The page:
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Technology is ruining family bond – FCT residents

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Technology is ruining family bond – FCT residents

Some residents of the Federal Capital Territory (FCT) have complained that technology was responsible for the gradual loss of family bond.

The respondents, who spoke with Newsmen on Sunday, noted that while technology has made life easier in certain aspects, it has contributed to loss of family values.

Technology includes forms of digital and media hardware and software such as television, phones, networking platforms especially social media.

Some parents admitted that it was a struggle to keep up with group family activities without every member of the family distracted by their phones.

Meanwhile, others decried the decreasing rate at which children played in the open and engaged in physical recreational activities.

Mrs Bamidele Adejugbagbe, a mother of three, said, “I cannot even pretend that it is not an issue. Technology has done some harm to the family unit.

“These days, it is hard to get everyone to concentrate on the same thing at the same time.

“While you are talking, someone is on the phone or playing a video game. It’s like we are all busy having fun but now in units, and not as a group.”

For Mr Pius Oyubu, the main issue is that technology has created a false sense of connection for families while actively killing the bond.

He said, “These days, families have WhatsApp groups and chat rooms. They follow each other on social media and that is most times where it ends.

“These people might not talk as much in real life but they feel the communication vacuum has been bridged by the scanty WhatsApp group conversation.”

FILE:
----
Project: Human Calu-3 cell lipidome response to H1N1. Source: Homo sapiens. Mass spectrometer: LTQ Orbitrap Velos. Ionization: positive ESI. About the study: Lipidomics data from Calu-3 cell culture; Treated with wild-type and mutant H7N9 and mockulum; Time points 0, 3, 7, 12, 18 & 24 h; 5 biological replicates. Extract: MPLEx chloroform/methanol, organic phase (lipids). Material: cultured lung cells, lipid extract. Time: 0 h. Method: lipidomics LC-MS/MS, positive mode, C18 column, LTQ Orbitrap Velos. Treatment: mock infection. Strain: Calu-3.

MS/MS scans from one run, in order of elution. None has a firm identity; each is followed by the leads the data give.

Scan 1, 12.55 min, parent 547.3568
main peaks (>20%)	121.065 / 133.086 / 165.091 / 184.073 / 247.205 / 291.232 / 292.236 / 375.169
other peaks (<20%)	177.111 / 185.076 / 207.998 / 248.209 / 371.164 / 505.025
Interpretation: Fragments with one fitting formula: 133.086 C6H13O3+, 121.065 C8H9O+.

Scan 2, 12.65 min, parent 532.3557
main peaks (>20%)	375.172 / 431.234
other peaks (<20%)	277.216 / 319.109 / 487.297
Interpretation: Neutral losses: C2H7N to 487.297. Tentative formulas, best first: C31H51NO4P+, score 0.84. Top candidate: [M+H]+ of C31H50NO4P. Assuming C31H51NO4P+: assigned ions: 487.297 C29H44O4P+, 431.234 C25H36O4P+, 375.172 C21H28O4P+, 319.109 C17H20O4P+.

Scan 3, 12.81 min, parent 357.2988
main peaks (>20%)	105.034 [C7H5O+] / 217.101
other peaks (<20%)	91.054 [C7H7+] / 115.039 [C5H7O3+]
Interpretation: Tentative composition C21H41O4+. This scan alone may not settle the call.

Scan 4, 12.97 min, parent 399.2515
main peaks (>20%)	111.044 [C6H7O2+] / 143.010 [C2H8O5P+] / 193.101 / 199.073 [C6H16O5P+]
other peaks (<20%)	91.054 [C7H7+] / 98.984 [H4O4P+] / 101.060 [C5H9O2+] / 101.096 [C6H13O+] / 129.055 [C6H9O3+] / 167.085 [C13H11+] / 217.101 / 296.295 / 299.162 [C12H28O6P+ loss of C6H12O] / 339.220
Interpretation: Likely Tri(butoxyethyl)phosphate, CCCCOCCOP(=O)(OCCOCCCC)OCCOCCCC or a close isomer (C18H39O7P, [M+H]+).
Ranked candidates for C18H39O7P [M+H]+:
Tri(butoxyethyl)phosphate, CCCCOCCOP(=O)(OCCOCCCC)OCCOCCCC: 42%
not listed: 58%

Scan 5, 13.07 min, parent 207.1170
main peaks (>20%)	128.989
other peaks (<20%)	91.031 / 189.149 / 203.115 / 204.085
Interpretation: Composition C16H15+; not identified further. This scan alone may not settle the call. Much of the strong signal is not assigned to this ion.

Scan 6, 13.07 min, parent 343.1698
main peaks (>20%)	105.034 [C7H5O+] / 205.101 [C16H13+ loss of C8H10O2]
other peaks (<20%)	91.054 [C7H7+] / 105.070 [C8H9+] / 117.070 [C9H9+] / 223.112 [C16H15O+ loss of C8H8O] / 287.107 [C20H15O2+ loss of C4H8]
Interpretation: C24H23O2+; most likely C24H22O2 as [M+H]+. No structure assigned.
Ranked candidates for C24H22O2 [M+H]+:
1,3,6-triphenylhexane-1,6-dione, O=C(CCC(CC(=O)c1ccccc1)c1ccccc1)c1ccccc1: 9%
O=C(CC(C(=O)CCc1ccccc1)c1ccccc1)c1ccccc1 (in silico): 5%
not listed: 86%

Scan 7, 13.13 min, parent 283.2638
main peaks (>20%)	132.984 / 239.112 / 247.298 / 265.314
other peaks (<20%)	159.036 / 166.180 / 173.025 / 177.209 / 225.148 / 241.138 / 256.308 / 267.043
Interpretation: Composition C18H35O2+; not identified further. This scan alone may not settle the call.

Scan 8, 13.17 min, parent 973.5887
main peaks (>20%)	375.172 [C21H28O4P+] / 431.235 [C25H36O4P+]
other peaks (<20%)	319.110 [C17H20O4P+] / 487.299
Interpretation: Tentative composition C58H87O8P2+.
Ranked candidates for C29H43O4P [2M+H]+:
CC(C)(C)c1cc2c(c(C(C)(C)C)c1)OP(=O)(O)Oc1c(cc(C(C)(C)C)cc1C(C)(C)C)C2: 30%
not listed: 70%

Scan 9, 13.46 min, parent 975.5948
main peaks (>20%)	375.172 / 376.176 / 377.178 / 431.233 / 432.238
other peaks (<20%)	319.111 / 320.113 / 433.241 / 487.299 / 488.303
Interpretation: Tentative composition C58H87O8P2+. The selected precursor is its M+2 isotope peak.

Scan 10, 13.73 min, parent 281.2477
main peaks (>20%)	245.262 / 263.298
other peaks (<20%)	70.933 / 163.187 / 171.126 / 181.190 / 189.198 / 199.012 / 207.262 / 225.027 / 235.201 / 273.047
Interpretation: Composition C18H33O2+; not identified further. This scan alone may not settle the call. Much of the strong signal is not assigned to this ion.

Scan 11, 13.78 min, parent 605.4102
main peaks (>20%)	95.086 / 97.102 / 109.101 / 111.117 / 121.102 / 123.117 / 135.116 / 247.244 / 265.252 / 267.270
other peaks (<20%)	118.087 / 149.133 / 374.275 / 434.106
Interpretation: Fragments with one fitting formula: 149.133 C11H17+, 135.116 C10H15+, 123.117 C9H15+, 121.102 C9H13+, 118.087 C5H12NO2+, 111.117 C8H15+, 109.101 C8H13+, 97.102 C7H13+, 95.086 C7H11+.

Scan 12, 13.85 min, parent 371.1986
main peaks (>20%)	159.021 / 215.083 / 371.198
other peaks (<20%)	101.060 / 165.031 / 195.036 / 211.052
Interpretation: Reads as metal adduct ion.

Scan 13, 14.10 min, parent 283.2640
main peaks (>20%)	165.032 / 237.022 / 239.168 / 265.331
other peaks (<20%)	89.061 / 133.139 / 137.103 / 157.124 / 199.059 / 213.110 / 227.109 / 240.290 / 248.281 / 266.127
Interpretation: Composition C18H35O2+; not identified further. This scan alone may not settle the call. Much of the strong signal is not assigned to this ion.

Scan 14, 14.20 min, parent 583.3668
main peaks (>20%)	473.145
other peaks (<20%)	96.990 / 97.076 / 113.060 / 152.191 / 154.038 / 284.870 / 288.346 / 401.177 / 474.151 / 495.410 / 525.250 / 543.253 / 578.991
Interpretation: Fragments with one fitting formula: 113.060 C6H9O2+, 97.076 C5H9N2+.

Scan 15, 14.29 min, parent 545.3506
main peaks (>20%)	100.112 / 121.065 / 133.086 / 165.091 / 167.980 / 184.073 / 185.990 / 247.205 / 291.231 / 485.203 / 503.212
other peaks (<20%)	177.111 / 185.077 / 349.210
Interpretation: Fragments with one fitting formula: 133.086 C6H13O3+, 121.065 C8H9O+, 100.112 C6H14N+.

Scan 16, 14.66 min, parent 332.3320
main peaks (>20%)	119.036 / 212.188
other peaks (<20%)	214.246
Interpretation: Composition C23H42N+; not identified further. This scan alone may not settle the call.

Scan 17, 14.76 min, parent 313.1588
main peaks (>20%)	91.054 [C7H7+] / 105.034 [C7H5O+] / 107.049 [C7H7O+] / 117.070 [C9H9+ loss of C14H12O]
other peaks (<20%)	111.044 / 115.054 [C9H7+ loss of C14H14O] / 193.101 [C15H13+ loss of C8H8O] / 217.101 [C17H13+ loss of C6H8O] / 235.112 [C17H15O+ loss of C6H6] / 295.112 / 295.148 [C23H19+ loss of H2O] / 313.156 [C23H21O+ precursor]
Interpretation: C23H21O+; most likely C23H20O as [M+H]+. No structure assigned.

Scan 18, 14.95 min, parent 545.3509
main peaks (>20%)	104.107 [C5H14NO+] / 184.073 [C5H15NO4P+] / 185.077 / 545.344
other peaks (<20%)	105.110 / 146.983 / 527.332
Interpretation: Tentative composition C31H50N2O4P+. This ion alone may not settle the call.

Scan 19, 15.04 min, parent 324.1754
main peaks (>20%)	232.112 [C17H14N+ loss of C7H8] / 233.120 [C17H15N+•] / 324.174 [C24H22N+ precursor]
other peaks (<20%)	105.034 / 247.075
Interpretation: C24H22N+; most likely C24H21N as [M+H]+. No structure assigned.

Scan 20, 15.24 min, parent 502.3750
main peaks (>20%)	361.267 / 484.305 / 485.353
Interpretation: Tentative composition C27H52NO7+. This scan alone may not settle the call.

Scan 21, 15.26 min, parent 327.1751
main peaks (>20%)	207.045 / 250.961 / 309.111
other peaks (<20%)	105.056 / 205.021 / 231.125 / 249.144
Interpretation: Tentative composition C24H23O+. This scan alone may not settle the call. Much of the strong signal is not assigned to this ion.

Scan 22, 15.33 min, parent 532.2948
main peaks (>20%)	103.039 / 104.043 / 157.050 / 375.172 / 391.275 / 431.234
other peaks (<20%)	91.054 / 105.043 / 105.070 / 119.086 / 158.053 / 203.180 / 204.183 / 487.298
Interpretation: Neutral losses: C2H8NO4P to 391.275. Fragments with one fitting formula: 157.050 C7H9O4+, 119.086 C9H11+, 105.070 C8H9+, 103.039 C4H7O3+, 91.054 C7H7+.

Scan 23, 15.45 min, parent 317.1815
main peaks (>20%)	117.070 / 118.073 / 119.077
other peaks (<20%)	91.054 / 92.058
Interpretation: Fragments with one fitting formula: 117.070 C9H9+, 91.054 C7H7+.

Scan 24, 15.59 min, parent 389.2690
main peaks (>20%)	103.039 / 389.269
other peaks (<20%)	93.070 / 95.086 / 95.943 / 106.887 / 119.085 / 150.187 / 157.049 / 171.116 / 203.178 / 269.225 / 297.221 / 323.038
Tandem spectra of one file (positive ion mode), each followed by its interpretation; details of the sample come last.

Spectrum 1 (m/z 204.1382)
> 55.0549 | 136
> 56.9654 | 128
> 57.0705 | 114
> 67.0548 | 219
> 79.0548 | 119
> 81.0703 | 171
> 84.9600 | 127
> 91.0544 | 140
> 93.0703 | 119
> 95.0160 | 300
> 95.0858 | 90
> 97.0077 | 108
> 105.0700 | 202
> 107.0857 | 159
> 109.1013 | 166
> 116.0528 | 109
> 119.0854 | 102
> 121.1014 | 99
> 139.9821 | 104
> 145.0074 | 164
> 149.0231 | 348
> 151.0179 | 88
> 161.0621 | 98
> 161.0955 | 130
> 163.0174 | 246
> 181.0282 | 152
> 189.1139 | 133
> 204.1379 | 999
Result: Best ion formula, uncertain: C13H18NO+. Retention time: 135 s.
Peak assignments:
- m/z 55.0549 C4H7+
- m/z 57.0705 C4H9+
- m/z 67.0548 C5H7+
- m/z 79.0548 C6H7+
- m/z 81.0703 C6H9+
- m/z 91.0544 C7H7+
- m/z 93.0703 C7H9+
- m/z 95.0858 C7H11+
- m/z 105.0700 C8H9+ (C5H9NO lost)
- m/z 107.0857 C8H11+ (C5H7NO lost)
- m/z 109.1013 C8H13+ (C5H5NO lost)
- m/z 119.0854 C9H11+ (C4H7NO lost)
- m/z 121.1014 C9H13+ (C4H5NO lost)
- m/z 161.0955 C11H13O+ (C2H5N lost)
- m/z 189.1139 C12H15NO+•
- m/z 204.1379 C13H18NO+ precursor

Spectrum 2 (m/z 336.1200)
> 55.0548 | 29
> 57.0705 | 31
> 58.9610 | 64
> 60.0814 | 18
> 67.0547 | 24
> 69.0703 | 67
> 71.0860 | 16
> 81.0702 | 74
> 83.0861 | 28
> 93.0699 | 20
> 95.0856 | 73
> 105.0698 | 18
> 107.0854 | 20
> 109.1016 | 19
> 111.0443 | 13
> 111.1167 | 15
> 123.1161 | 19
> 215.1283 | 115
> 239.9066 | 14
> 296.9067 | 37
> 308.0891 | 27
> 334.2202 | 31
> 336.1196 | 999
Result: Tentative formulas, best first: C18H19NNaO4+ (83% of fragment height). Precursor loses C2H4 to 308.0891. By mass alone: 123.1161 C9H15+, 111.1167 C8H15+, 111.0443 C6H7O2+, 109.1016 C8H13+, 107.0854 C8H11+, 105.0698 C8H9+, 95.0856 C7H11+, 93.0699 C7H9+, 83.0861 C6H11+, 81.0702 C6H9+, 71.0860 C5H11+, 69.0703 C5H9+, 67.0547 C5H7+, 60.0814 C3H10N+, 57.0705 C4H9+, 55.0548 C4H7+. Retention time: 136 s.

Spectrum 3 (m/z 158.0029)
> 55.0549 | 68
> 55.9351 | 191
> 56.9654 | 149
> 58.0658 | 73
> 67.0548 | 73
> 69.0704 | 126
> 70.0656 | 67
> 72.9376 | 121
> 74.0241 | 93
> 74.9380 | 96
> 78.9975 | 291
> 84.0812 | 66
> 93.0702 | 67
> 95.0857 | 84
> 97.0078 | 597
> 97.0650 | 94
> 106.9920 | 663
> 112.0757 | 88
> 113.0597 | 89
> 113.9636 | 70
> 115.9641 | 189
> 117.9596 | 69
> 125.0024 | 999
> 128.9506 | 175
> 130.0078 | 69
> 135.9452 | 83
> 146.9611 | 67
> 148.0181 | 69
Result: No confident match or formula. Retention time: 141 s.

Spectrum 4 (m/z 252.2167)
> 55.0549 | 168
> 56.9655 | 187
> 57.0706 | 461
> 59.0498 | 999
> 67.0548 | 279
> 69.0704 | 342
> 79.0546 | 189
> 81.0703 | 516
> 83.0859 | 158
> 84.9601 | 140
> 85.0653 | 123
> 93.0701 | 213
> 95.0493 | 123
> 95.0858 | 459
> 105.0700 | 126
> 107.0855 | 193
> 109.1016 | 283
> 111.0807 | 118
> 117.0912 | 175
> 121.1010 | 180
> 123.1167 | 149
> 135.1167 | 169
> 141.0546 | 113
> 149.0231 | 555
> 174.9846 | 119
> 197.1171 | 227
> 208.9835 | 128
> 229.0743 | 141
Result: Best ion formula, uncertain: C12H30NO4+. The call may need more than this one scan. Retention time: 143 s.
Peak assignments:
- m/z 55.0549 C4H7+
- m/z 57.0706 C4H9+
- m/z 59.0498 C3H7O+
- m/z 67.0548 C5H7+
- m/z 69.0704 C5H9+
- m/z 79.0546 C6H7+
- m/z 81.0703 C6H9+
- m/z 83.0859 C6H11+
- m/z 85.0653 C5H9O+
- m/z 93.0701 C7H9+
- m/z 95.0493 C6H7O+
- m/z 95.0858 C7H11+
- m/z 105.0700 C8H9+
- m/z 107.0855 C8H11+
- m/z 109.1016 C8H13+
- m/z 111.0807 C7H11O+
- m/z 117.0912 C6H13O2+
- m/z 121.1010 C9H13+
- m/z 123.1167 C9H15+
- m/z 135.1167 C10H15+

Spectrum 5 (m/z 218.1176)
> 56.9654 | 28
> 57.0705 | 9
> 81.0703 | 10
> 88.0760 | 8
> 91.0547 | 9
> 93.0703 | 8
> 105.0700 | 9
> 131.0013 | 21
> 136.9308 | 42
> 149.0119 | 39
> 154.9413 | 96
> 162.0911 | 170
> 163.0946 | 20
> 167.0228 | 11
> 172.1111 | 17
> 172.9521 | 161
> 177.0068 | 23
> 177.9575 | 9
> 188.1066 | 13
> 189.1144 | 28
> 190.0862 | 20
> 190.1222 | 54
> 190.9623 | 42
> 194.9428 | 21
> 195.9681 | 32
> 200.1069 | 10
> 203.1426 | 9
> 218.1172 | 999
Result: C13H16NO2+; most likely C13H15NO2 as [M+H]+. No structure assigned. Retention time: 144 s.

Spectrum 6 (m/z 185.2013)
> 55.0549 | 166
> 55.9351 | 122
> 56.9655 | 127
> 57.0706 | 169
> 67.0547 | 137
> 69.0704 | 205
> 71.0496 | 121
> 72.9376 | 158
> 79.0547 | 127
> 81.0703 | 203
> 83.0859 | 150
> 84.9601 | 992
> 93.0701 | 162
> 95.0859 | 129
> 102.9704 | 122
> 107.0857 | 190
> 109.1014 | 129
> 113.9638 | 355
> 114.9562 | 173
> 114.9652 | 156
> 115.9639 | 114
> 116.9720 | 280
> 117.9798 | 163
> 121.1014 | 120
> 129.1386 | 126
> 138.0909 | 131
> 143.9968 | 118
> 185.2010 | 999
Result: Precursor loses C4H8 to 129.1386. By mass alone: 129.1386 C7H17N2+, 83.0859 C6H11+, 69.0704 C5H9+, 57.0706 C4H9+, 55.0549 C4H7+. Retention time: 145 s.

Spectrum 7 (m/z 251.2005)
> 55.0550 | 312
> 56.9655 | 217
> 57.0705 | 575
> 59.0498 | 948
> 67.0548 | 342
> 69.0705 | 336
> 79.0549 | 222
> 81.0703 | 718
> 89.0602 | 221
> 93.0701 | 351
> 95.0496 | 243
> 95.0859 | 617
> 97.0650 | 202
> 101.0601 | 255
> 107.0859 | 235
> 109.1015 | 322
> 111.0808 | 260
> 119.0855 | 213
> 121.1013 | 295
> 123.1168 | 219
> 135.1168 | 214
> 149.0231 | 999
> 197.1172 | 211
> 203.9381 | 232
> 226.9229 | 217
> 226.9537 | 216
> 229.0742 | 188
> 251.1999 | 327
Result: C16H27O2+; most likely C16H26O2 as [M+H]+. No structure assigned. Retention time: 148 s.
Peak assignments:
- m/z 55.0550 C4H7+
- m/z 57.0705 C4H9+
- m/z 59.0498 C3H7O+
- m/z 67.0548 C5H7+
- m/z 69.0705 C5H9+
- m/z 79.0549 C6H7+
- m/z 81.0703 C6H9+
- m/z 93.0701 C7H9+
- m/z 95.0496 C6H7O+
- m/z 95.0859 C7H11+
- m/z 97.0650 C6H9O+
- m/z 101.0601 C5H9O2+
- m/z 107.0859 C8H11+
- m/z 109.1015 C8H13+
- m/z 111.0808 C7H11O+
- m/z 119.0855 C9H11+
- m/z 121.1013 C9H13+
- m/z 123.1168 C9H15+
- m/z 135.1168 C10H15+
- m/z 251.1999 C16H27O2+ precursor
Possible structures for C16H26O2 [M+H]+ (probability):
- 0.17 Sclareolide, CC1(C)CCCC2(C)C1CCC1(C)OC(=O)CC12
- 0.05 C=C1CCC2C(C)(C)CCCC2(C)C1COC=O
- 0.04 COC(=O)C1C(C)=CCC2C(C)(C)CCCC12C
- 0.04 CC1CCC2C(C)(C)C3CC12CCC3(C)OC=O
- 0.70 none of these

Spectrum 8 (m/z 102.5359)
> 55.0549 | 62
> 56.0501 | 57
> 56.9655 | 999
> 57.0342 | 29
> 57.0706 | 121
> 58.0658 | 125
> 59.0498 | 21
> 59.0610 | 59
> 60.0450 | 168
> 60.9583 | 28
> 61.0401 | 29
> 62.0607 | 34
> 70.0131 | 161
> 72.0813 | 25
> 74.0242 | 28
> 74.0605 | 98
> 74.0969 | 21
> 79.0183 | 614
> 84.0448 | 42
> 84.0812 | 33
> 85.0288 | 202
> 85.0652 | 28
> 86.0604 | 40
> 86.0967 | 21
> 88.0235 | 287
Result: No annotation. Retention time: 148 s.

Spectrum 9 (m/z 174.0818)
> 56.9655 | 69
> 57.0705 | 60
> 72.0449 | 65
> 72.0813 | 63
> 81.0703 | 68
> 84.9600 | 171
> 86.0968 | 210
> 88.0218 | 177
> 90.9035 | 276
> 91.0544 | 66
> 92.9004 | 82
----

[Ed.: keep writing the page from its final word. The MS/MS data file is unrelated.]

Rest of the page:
Similarly, Emmanuel Akindele, a 28-year-old banker, admitted that he rarely feels the need to see his family physically as they communicate regularly online.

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He and some other respondents in his age range said that they subconsciously found themselves toying with their phones at family functions and distracted most of the time.

He said, “I hear that in our parent’s days, people made it a point of duty to sit in the evenings and have conversations, share stories and teach life lessons.

“Now, I can’t remember the last time I had a lengthy conversation with my parents in person.

“Things are just dropped in the family group chat and there is this sense that you can always call the person so there is no need to have physical conversations.

“With this, coupled with the fact that we are always pressing our phones, even when nothing interesting is happening in it, are signs that we are losing family values,” Akindele said.

However, some respondents slightly disagree. They noted that while technology might have hastened the process, pressure of the society were responsible for the gradual loss in family bond.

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Miss Onyinye Okoye said, “I don’t really think its technology. Societies change and now we are becoming more suspicious so we don’t let children play outside.

“Also, the economic downturn in. the world has led people to work harder than before, thereby spending more time away from their families in order to provide.

“These things have a way of reducing the familiarity and bond as families have begun to spend less time together.”

Julius Omokhodion shared similar opinion. He stated that technology had in some way, helped keep the little family bond left, intact.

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According to him, the world is too fast-paced for families to spend the amount of time they used to spend together.

He added that technology had helped families connect even when they could not see physically.

NAN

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